The book list provided below is a good resource for you when doing research for homework assignments or specific class topics. The books are organized by groups for easy reference. Simply click on the book title link to view additional information.
by Malcolm Gladwell Year Published: Average
In this stunning new book, Malcolm Gladwell takes us on an intellectual journey through the world of "outliers"--the best and the brightest, the most famous and the most successful. He asks the question: what makes high-achievers different? His answer is that we pay too much attention to what successful people are like, and too little attention to where they are from: that is, their culture, their family, their generation, and the idiosyncratic experiences of their upbringing. Along the way he explains the secrets of software billionaires, what it takes to be a great soccer player, why Asians are good at math, and what made the Beatles the greatest rock band. Brilliant and entertaining, Outliers is a landmark work that will simultaneously delight and illuminate. Show More Show Less
by Steven D. Levitt and Stephen J. Dubner Year Published: Average
Which is more dangerous, a gun or a swimming pool? What do schoolteachers and sumo wrestlers have in common? How much do parents really matter? These may not sound like typical questions for an economist to ask. But Steven D. Levitt is not a typical economist. He studies the riddles of everyday life—from cheating and crime to parenting and sports—and reaches conclusions that turn conventional wisdom on its head. Freakonomics is a groundbreaking collaboration between Levitt and Stephen J. Dubner, an award-winning author and journalist. They set out to explore the inner workings of a crack gang, the truth about real estate agents, the secrets of the Ku Klux Klan, and much more. Through forceful storytelling and wry insight, they show that economics is, at root, the study of incentives—how people get what they want or need, especially when other people want or need the same thing.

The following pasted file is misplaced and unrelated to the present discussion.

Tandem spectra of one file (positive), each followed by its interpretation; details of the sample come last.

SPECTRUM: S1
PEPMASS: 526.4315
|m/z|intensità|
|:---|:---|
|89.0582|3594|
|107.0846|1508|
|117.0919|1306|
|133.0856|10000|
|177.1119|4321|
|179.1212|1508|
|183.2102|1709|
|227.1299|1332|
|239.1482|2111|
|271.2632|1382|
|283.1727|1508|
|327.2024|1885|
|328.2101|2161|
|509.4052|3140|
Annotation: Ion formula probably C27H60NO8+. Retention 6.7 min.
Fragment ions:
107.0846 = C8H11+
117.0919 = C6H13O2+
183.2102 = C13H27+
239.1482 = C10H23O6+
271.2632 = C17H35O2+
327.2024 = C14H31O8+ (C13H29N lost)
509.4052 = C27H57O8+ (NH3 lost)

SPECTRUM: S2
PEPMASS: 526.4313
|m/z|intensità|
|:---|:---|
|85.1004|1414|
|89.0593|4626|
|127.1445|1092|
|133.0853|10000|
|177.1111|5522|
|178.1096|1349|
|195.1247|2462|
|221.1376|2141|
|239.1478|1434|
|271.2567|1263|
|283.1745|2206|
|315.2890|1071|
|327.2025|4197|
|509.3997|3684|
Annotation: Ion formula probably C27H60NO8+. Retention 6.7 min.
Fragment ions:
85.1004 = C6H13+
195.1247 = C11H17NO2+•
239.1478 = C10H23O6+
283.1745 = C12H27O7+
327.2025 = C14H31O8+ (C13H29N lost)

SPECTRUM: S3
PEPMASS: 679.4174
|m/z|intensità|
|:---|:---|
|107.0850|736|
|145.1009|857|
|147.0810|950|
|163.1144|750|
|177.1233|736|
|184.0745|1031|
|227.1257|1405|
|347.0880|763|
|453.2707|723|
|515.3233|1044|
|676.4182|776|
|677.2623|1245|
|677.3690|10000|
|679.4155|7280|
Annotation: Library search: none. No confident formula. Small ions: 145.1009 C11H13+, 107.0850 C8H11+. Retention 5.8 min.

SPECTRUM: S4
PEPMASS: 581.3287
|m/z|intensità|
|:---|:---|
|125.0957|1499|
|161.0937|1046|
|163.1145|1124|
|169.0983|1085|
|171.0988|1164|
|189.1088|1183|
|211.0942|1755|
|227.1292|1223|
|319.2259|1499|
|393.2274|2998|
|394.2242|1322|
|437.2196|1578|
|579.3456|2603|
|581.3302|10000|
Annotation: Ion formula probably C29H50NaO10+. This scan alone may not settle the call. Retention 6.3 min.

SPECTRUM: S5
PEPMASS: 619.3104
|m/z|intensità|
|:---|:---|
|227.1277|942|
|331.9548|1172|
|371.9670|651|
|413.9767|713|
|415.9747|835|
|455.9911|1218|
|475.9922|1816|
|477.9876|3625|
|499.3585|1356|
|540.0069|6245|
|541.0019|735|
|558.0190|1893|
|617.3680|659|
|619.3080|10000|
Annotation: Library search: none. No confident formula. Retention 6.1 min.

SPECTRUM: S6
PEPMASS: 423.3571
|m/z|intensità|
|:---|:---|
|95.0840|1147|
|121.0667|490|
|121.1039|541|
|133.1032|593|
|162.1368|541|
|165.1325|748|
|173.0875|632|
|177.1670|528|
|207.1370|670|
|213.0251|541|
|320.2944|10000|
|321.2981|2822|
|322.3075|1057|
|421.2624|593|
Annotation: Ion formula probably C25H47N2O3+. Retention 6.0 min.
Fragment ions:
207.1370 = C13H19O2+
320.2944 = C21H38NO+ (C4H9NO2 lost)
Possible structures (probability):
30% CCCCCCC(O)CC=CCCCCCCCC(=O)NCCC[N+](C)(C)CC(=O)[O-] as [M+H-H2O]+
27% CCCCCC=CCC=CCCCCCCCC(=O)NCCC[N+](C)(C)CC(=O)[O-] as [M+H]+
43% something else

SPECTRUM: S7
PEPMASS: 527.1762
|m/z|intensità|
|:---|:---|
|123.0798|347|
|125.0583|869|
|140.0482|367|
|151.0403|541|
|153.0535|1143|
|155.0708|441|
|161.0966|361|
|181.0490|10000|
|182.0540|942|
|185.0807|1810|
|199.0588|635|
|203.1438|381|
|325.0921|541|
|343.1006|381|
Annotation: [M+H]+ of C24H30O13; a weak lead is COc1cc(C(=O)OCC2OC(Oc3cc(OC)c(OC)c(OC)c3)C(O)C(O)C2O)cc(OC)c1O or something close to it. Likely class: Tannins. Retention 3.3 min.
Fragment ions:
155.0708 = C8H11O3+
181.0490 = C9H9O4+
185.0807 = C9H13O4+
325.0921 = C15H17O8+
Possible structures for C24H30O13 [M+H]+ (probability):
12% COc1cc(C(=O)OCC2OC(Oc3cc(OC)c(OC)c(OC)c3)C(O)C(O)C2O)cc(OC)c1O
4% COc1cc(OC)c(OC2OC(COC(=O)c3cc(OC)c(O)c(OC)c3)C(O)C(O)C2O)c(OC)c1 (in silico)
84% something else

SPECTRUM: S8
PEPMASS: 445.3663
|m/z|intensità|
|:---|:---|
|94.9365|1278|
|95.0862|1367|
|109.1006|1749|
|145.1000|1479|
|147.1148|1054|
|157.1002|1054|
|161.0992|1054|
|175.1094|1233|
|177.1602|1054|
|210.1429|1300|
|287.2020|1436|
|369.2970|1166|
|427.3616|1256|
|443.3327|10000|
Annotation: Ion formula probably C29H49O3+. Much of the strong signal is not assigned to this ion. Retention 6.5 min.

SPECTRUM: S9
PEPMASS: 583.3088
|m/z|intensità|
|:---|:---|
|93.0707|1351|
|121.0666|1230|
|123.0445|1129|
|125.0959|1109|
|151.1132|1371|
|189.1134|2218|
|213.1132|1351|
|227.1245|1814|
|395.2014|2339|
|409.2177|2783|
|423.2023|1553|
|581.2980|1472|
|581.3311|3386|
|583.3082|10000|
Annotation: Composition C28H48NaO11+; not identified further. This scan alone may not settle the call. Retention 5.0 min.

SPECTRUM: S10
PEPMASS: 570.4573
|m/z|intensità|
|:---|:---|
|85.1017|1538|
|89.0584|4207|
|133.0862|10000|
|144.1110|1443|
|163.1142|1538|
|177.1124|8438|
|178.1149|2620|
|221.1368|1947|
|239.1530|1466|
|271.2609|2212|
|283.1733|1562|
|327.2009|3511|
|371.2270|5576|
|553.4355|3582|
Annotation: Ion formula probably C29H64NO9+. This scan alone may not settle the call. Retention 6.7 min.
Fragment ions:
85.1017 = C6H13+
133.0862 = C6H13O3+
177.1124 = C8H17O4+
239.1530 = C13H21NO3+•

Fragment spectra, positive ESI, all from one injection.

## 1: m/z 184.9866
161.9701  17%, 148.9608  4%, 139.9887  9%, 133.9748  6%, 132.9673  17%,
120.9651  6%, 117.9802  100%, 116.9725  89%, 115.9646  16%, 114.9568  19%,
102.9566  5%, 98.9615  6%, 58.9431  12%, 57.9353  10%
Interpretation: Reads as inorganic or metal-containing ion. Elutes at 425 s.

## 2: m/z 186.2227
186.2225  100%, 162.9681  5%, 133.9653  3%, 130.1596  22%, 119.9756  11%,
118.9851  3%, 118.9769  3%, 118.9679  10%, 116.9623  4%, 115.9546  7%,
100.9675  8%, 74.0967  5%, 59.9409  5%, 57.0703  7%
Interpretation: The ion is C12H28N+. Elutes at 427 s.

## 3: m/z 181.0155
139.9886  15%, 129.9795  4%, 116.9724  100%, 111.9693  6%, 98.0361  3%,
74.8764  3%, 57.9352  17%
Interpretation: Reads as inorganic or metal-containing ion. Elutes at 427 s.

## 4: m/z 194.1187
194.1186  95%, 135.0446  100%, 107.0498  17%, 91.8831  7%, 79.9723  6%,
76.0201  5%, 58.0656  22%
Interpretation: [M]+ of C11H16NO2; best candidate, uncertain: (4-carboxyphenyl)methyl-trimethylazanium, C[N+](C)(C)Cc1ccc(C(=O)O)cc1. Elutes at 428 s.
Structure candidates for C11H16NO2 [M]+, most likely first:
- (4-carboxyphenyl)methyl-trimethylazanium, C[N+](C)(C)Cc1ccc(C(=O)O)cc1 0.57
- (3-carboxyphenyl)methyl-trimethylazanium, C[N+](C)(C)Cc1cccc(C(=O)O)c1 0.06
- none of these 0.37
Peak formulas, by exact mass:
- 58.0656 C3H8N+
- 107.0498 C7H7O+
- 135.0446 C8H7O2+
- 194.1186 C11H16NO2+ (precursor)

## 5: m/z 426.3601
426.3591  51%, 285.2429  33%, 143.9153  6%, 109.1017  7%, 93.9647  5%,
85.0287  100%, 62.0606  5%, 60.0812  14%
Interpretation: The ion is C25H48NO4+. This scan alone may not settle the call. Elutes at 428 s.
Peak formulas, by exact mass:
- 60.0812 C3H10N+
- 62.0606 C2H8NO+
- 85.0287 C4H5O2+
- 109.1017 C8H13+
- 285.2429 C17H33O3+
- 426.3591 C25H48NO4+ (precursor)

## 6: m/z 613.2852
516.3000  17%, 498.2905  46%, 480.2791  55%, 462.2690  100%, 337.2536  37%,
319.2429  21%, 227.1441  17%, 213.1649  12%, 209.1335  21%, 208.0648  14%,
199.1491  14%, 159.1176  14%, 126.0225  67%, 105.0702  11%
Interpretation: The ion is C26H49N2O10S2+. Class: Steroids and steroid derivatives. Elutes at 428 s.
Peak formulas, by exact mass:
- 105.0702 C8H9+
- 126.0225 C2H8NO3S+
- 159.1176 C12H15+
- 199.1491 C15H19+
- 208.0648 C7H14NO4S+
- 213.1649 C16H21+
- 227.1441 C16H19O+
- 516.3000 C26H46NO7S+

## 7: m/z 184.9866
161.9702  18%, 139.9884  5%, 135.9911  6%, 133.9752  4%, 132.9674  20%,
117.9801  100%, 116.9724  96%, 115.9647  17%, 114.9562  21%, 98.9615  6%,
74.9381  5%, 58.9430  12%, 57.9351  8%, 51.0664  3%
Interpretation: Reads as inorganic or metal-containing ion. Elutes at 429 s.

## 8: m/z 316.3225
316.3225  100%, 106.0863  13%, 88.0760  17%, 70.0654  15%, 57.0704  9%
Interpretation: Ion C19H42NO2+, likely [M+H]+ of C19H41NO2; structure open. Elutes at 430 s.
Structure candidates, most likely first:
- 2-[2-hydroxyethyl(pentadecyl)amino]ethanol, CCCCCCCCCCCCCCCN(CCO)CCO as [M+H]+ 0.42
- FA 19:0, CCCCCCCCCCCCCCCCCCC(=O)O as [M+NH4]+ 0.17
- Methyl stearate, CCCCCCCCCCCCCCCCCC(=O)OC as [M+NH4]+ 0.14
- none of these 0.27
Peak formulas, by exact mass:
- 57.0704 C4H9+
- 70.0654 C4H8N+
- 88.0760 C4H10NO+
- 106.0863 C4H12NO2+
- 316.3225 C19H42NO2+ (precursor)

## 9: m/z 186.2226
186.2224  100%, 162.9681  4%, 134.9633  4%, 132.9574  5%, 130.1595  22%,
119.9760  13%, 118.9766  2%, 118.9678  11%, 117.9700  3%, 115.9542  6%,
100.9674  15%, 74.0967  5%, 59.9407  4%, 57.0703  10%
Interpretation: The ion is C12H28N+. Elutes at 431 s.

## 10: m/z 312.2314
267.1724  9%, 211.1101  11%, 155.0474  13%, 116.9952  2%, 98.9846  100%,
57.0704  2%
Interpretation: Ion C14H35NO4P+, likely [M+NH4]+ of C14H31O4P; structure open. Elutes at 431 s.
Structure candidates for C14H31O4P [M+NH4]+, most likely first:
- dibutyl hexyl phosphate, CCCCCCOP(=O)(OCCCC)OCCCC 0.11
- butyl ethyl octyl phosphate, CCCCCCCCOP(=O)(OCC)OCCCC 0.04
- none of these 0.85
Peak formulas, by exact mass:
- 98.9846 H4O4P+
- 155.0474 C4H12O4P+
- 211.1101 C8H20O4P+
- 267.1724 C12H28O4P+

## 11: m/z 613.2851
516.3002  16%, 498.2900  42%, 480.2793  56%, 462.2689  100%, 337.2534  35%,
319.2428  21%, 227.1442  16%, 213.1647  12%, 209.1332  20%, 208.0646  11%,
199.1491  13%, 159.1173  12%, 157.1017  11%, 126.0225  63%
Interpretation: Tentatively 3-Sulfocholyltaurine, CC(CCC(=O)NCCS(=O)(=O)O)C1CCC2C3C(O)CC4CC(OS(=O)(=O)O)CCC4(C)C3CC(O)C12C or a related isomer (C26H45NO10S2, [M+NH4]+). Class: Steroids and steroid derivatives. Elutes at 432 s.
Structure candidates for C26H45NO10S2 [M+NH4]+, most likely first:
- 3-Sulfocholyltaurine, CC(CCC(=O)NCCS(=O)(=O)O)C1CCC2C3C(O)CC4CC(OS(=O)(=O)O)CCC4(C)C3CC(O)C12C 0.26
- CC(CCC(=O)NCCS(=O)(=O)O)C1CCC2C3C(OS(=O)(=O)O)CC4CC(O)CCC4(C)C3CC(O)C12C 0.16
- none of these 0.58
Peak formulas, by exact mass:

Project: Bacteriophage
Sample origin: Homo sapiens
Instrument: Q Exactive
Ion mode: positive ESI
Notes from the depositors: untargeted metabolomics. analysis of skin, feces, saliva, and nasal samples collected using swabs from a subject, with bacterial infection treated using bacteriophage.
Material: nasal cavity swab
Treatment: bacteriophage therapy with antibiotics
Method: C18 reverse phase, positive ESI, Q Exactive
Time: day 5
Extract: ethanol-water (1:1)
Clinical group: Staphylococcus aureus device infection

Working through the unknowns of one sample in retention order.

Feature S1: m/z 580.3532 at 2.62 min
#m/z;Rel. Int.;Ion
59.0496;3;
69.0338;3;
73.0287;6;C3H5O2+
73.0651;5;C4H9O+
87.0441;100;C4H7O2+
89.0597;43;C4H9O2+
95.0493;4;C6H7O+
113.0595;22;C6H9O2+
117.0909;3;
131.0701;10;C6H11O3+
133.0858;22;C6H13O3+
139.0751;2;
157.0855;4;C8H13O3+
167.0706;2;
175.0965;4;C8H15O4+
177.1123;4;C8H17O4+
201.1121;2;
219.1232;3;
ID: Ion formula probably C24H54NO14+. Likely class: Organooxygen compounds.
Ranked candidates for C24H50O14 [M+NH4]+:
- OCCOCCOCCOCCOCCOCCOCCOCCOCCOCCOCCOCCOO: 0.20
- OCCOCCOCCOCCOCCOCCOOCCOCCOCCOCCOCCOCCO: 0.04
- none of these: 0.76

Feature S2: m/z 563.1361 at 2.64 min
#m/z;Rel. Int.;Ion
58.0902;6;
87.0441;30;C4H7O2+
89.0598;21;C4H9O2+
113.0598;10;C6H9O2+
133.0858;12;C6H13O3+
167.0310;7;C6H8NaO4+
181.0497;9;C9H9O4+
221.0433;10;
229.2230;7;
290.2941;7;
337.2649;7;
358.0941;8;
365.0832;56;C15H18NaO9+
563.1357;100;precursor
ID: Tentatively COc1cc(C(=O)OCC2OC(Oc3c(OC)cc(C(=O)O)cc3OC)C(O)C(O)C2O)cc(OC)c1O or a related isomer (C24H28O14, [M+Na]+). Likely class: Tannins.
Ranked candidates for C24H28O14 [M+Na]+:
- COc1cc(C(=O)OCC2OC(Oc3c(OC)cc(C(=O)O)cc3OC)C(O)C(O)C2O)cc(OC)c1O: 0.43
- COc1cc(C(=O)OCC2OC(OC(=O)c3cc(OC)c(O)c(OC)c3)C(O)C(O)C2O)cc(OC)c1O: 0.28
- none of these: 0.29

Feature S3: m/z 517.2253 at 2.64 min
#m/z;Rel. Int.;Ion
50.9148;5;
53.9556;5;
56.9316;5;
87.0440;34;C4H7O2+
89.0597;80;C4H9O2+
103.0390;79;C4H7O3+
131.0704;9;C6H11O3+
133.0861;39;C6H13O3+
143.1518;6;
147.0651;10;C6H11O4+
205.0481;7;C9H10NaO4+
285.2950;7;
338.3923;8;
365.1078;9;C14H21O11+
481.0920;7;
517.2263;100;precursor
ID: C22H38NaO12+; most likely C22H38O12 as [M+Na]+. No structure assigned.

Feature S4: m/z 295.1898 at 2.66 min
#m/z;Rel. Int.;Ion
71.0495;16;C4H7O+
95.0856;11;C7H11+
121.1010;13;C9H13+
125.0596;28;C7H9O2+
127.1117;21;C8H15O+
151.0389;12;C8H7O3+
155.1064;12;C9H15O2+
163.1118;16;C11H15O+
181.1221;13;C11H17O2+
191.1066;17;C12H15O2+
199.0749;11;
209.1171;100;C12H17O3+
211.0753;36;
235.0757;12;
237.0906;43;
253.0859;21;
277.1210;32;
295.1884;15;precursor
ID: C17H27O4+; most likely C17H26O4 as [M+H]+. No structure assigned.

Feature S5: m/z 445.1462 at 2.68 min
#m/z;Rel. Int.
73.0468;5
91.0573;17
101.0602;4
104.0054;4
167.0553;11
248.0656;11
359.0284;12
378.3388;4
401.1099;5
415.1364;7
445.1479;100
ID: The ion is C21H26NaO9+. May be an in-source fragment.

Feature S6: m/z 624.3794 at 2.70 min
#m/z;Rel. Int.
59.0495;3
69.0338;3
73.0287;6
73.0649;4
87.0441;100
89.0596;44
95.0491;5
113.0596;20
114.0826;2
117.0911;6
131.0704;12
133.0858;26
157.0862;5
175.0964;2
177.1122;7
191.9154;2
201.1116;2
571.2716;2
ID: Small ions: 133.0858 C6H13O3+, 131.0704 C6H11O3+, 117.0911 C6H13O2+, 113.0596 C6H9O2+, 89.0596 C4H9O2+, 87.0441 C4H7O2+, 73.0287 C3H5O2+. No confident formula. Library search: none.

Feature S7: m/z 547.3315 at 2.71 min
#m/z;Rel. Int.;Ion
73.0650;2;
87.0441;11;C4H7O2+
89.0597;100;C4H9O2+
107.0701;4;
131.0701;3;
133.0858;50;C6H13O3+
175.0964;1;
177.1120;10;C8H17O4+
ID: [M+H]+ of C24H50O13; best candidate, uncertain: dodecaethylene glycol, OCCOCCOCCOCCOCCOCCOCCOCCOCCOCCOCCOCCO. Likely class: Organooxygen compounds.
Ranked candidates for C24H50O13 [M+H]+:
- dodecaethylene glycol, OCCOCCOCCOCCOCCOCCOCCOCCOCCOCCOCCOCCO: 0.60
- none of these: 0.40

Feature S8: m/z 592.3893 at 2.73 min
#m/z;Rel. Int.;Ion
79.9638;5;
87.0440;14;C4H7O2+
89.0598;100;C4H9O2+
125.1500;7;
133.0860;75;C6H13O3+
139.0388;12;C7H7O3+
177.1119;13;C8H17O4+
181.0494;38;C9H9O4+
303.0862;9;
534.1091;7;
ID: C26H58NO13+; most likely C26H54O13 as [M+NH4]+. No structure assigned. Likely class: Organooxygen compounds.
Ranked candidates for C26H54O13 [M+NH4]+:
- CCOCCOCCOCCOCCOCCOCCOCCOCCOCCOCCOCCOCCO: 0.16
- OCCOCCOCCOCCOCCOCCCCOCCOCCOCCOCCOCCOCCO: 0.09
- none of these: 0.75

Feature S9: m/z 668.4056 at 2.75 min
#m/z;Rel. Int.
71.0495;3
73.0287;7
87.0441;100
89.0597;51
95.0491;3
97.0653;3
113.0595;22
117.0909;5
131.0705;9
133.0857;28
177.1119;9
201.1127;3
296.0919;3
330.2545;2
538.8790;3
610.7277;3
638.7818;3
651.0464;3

by Darrell Huff and Irving Geis Year Published: Average
"There is terror in numbers," writes Darrell Huff in How to Lie with Statistics. And nowhere does this terror translate to blind acceptance of authority more than in the slippery world of averages, correlations, graphs, and trends. Huff sought to break through "the daze that follows the collision of statistics with the human mind" with this slim volume, first published in 1954. The book remains relevant as a wake-up call for people unaccustomed to examining the endless flow of numbers pouring from Wall Street, Madison Avenue, and everywhere else someone has an axe to grind, a point to prove, or a product to sell. "The secret language of statistics, so appealing in a fact-minded culture, is employed to sensationalize, inflate, confuse, and oversimplify," warns Huff. Although many of the examples used in the book are charmingly dated, the cautions are timeless. Statistics are rife with opportunities for misuse, from "gee-whiz graphs" that add nonexistent drama to trends, to "results" detached from their method and meaning, to statistics' ultimate bugaboo--faulty cause-and-effect reasoning. Huff's tone is tolerant and amused, but no-nonsense. Like a lecturing father, he expects you to learn something useful from the book, and start applying it every day. Never be a sucker again, he cries!
by Anthony Weston Year Published: AverageA Rulebook for Arguments is a succinct introduction to the art of writing and assessing arguments, organized around specific rules, each illustrated and explained soundly but briefly. This widely popular primer - translated into eight languages - remains the first choice in all disciplines for writers who seek straightforward guidance about how to assess arguments and how to cogently construct them. The fourth edition offers a revamped and more tightly focused approach to extended arguments, a new chapter on oral arguments, and updated examples and topics throughout. Show More Show Less
True Math Stories
by Ben Mezrich Year Published: AverageThe Inside Story of Six MIT Students Who Took Vegas for Millions